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Briefly Noted: 'Become Ocean'

available at Amazon
J. L. Adams, Become Ocean, Seattle Symphony Orchestra, L. Morlot

(released on September 30, 2014)
Canteloupe CA-21101 | 43'14"
When John Luther Adams won the Pulitzer Prize for Music earlier this year, for his orchestral work Become Ocean, he presided over a performance of it at Carnegie Hall the following month. The Seattle Symphony Orchestra, which commissioned and premiered the work last year, has now released a recording on the Canteloupe label. Listening to this pelagic and puzzling work on a sound system cannot truly recreate the effect of hearing it in live performance, so my inevitable disappointment, after so much praise from so many quarters, may be partially due to that lack in my listening life. Given the work's notoriety, I may not have to wait to long for one of Washington's many orchestras to play it in concert. It was an article by Alex Ross a few years ago in The New Yorker that brought the composer to my attention (Song of the Earth, May 12, 2008), and according to that profile, Become Ocean handily achieves what Adams seeks in his compositions.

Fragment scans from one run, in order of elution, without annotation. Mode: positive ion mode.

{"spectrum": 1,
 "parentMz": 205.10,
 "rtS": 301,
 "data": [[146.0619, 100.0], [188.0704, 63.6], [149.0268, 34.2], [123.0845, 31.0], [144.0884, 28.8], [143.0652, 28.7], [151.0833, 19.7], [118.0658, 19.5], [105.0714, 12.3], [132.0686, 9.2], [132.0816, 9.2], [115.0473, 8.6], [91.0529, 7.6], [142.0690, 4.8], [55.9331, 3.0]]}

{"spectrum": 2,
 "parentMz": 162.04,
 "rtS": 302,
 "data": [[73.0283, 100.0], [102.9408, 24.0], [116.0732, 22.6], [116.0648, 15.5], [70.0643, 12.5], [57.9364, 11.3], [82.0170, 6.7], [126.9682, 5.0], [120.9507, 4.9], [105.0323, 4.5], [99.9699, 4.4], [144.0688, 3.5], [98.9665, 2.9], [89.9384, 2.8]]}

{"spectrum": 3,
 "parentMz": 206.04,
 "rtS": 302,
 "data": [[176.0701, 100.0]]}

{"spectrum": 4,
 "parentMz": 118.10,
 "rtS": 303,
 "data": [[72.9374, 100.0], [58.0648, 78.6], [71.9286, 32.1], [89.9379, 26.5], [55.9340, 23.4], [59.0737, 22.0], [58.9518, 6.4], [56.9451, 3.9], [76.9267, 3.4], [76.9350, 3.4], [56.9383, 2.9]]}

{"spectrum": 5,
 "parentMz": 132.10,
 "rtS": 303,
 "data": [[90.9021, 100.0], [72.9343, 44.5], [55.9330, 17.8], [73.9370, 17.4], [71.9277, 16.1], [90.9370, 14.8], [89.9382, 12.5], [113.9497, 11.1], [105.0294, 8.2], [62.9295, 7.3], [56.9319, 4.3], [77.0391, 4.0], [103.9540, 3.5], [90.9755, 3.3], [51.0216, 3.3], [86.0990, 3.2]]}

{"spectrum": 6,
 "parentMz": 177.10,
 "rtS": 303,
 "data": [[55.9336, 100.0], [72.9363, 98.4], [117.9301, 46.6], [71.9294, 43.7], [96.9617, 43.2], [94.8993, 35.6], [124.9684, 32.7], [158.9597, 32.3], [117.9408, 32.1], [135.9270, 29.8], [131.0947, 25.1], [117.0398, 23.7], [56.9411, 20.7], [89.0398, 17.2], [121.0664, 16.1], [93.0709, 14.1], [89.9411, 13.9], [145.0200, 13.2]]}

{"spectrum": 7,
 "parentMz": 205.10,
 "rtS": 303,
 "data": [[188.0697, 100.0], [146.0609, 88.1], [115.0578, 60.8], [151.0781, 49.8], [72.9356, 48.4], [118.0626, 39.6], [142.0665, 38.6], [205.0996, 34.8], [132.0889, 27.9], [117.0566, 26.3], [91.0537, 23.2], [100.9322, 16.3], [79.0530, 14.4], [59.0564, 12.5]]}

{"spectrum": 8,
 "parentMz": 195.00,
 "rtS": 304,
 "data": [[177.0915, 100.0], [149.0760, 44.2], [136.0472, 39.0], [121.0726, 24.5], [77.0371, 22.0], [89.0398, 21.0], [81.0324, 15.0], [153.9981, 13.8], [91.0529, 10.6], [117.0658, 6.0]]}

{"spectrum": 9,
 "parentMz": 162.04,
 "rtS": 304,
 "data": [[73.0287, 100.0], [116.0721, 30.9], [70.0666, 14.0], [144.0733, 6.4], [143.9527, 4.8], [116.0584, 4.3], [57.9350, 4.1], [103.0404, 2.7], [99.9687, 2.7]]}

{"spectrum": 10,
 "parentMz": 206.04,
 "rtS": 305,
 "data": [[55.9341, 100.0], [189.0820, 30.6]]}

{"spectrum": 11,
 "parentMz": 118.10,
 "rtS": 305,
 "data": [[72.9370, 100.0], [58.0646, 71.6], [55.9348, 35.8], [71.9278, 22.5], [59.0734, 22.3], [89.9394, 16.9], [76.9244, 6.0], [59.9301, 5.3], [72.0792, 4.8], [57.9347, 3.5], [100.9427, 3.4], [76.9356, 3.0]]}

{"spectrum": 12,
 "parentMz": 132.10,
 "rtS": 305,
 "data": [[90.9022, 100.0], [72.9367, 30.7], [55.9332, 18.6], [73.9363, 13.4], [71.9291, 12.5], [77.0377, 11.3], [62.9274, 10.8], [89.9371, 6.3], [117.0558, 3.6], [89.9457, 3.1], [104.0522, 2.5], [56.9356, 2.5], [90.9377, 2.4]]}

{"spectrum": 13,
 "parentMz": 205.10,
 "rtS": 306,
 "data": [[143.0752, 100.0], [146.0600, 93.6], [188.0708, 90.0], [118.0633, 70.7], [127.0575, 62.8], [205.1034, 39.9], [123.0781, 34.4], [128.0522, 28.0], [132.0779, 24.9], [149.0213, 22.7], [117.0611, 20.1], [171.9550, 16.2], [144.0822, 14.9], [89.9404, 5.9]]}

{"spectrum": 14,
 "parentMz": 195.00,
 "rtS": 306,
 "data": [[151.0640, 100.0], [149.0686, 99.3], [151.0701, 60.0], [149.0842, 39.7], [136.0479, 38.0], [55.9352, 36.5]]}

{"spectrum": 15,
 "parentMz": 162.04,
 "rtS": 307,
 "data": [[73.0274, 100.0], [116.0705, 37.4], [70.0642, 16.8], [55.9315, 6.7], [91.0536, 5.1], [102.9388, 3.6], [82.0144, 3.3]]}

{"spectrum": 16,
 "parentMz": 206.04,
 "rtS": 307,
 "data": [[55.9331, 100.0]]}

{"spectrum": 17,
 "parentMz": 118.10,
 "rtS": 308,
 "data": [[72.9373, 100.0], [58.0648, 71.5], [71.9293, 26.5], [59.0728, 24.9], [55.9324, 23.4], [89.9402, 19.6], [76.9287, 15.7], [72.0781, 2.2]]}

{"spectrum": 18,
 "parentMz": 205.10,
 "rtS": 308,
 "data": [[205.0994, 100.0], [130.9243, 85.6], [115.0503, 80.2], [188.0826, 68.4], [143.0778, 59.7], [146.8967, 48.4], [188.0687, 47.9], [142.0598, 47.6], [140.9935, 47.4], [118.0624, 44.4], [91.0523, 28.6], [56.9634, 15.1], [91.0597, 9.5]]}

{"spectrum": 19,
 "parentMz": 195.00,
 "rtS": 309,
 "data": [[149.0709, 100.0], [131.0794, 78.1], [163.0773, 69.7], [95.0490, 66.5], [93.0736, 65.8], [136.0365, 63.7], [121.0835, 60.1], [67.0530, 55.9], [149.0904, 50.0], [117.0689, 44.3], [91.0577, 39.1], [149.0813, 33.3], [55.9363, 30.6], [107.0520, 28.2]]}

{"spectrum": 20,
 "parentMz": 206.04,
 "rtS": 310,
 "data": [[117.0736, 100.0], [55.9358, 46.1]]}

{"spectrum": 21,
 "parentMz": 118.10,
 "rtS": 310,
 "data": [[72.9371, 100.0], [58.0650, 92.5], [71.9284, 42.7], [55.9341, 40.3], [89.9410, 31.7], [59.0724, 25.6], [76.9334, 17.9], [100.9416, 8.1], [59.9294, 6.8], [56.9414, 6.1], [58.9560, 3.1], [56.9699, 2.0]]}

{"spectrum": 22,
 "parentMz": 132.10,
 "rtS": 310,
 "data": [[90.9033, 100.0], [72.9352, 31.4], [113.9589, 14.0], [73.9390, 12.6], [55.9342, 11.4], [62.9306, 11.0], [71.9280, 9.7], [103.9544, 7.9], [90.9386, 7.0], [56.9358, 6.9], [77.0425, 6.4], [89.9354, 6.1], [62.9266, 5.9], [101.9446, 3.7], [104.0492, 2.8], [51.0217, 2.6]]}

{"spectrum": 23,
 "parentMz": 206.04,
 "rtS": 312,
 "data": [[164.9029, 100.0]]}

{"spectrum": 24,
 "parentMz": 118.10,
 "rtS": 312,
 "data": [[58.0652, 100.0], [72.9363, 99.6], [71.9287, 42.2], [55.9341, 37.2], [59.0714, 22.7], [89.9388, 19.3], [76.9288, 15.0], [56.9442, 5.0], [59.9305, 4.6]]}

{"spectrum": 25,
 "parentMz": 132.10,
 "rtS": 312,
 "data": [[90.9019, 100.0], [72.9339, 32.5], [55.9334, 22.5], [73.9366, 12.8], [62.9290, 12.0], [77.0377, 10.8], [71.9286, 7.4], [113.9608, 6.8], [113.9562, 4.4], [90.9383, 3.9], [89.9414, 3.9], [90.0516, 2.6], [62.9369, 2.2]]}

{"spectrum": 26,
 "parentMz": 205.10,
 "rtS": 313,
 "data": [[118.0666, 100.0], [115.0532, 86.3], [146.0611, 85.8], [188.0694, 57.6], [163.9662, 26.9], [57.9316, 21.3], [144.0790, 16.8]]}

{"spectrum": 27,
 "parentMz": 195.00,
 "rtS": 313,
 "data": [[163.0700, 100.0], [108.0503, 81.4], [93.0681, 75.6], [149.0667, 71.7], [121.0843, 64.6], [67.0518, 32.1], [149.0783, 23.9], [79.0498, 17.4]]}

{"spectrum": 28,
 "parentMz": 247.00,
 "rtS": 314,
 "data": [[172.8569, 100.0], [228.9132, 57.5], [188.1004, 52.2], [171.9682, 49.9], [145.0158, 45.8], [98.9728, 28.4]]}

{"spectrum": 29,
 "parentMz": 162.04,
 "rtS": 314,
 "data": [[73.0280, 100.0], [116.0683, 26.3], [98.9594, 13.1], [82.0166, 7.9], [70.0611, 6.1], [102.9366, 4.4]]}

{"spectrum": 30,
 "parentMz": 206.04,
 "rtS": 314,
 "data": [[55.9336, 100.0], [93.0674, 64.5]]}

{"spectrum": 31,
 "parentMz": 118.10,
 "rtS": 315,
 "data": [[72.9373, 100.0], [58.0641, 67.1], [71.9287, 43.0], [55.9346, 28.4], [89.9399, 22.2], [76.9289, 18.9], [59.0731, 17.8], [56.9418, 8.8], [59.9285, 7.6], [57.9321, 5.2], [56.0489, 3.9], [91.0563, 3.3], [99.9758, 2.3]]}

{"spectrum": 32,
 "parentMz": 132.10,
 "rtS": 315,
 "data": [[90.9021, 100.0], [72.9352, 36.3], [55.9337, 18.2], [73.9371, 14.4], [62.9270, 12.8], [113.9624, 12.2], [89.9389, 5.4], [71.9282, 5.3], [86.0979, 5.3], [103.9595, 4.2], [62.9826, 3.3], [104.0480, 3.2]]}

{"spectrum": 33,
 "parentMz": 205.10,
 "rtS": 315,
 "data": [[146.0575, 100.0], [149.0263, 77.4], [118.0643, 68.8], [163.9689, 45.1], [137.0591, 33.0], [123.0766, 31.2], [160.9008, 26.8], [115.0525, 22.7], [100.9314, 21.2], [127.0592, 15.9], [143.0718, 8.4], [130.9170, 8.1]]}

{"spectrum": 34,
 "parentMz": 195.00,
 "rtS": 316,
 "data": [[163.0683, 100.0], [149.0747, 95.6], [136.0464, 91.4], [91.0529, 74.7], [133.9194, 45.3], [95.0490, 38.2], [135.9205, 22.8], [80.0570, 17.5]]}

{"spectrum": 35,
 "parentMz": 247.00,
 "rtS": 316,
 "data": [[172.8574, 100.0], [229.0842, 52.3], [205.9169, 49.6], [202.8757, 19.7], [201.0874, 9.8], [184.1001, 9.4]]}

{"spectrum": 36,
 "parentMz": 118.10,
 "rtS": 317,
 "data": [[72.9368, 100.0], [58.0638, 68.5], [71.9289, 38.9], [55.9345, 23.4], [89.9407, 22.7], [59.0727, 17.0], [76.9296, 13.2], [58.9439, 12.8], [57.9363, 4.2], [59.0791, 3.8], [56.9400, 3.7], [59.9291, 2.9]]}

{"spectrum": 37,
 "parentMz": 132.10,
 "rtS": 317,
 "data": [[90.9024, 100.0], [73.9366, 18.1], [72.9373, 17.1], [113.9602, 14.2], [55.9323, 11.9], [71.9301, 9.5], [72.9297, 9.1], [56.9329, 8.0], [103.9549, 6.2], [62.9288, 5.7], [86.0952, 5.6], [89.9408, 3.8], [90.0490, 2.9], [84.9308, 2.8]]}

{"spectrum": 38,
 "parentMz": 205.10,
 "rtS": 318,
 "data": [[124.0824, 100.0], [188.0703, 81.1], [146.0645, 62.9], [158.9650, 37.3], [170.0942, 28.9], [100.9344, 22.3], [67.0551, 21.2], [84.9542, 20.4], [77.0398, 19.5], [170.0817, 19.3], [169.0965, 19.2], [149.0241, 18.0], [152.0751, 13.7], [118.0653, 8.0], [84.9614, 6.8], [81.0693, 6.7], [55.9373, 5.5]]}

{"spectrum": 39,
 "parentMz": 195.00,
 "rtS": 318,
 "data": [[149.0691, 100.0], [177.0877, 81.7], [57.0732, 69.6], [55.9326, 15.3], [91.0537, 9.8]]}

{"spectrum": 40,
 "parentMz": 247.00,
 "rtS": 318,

To create a sense of tidal force, three different groups in the orchestra rise and fall in pre-determined patterns throughout the course of the piece. Here, tinkling harps or searing strings or surging brass ride the peaks of waves and then recede. Curiously, the second half of the piece strikes me as more engaging than the first, somehow seeming to make more sense to my ear. After wondering about that, it occurred to me that it may have something to do with the palindromic nature of the piece: Ross notes that the work's 630 bars consist of two halves that mirror one another, with bar 316 being the midpoint. Something similar happens in the third movement of Bartók's Music for Strings, Percussion, and Celesta: at the midpoint, you hear a five-note motif, followed by its exact retrograde, and the piece you have just heard unfurls in reverse. With Become Ocean, it seems like one hears the retrograde form first, and then the non-retrograde form, as if the second half was composed first and the first half then derived from it, but this is only an impression.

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